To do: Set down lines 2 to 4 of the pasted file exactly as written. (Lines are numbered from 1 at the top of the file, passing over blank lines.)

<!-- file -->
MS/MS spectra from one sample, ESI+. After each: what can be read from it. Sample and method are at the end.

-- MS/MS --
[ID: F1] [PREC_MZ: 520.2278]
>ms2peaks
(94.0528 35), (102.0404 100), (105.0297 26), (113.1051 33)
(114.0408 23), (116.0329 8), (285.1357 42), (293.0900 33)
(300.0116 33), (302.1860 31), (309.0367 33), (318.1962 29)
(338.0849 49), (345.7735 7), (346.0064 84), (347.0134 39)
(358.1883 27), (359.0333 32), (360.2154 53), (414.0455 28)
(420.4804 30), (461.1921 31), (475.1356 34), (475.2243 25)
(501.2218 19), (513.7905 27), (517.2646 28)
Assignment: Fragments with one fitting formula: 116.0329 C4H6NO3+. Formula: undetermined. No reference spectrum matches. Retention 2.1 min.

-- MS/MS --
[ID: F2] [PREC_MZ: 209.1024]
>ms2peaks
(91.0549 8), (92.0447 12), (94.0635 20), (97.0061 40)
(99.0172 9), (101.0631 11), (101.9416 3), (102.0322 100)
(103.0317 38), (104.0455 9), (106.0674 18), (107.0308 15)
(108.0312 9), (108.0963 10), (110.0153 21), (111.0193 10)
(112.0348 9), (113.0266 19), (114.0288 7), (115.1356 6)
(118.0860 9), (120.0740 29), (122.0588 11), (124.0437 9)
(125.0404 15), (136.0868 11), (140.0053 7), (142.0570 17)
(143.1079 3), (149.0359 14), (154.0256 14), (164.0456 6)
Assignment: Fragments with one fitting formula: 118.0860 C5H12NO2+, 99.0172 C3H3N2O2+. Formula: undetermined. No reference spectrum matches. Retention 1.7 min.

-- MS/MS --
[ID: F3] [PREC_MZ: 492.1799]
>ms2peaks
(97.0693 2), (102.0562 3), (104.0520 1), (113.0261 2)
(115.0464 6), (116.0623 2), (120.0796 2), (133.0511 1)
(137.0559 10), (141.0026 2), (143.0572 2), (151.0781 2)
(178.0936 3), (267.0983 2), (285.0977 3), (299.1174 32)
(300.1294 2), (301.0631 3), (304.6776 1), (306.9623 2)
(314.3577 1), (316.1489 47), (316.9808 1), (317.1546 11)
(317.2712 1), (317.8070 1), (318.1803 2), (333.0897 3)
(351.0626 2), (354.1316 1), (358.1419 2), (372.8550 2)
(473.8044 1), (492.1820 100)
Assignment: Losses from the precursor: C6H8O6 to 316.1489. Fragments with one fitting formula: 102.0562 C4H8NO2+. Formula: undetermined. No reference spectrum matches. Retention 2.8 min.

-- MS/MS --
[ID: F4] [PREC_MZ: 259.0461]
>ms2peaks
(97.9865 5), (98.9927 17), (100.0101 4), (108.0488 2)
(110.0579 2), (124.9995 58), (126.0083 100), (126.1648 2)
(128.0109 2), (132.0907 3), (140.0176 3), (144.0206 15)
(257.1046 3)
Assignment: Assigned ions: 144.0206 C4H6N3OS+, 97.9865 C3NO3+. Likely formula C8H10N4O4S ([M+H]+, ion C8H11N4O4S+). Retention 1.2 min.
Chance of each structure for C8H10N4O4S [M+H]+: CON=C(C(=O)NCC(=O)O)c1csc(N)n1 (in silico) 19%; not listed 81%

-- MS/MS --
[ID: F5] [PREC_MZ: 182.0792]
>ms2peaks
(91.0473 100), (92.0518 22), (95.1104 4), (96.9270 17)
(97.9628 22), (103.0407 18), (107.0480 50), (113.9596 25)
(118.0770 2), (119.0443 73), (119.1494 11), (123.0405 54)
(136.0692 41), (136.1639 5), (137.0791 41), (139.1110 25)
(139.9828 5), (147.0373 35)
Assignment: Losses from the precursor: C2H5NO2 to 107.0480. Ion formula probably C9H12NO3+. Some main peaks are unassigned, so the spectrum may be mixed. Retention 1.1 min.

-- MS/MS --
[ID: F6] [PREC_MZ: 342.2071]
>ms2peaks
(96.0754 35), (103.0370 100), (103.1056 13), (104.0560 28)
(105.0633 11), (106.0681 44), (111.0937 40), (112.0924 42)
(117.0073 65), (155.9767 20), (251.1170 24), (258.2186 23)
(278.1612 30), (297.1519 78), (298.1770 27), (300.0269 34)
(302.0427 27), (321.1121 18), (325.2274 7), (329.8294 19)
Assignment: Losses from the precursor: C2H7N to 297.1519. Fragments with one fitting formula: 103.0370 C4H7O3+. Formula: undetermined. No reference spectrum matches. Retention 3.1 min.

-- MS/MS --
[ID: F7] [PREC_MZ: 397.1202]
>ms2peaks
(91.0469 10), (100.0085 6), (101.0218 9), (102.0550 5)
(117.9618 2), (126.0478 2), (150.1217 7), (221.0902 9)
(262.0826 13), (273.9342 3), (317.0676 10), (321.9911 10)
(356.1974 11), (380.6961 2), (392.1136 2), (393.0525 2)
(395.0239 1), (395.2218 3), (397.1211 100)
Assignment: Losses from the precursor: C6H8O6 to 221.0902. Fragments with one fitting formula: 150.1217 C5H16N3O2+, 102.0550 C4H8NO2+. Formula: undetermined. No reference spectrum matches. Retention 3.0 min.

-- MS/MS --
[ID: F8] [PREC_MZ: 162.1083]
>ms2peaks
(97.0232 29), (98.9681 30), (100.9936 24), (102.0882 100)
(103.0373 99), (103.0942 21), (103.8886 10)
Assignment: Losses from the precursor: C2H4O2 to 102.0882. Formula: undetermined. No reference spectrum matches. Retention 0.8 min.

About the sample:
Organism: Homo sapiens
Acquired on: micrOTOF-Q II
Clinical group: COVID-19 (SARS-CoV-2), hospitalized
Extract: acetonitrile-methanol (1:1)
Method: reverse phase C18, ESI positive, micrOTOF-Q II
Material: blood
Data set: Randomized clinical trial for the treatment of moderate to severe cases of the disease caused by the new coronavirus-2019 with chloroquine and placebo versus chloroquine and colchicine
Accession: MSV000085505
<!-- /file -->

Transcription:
-- MS/MS --
[ID: F1] [PREC_MZ: 520.2278]
>ms2peaks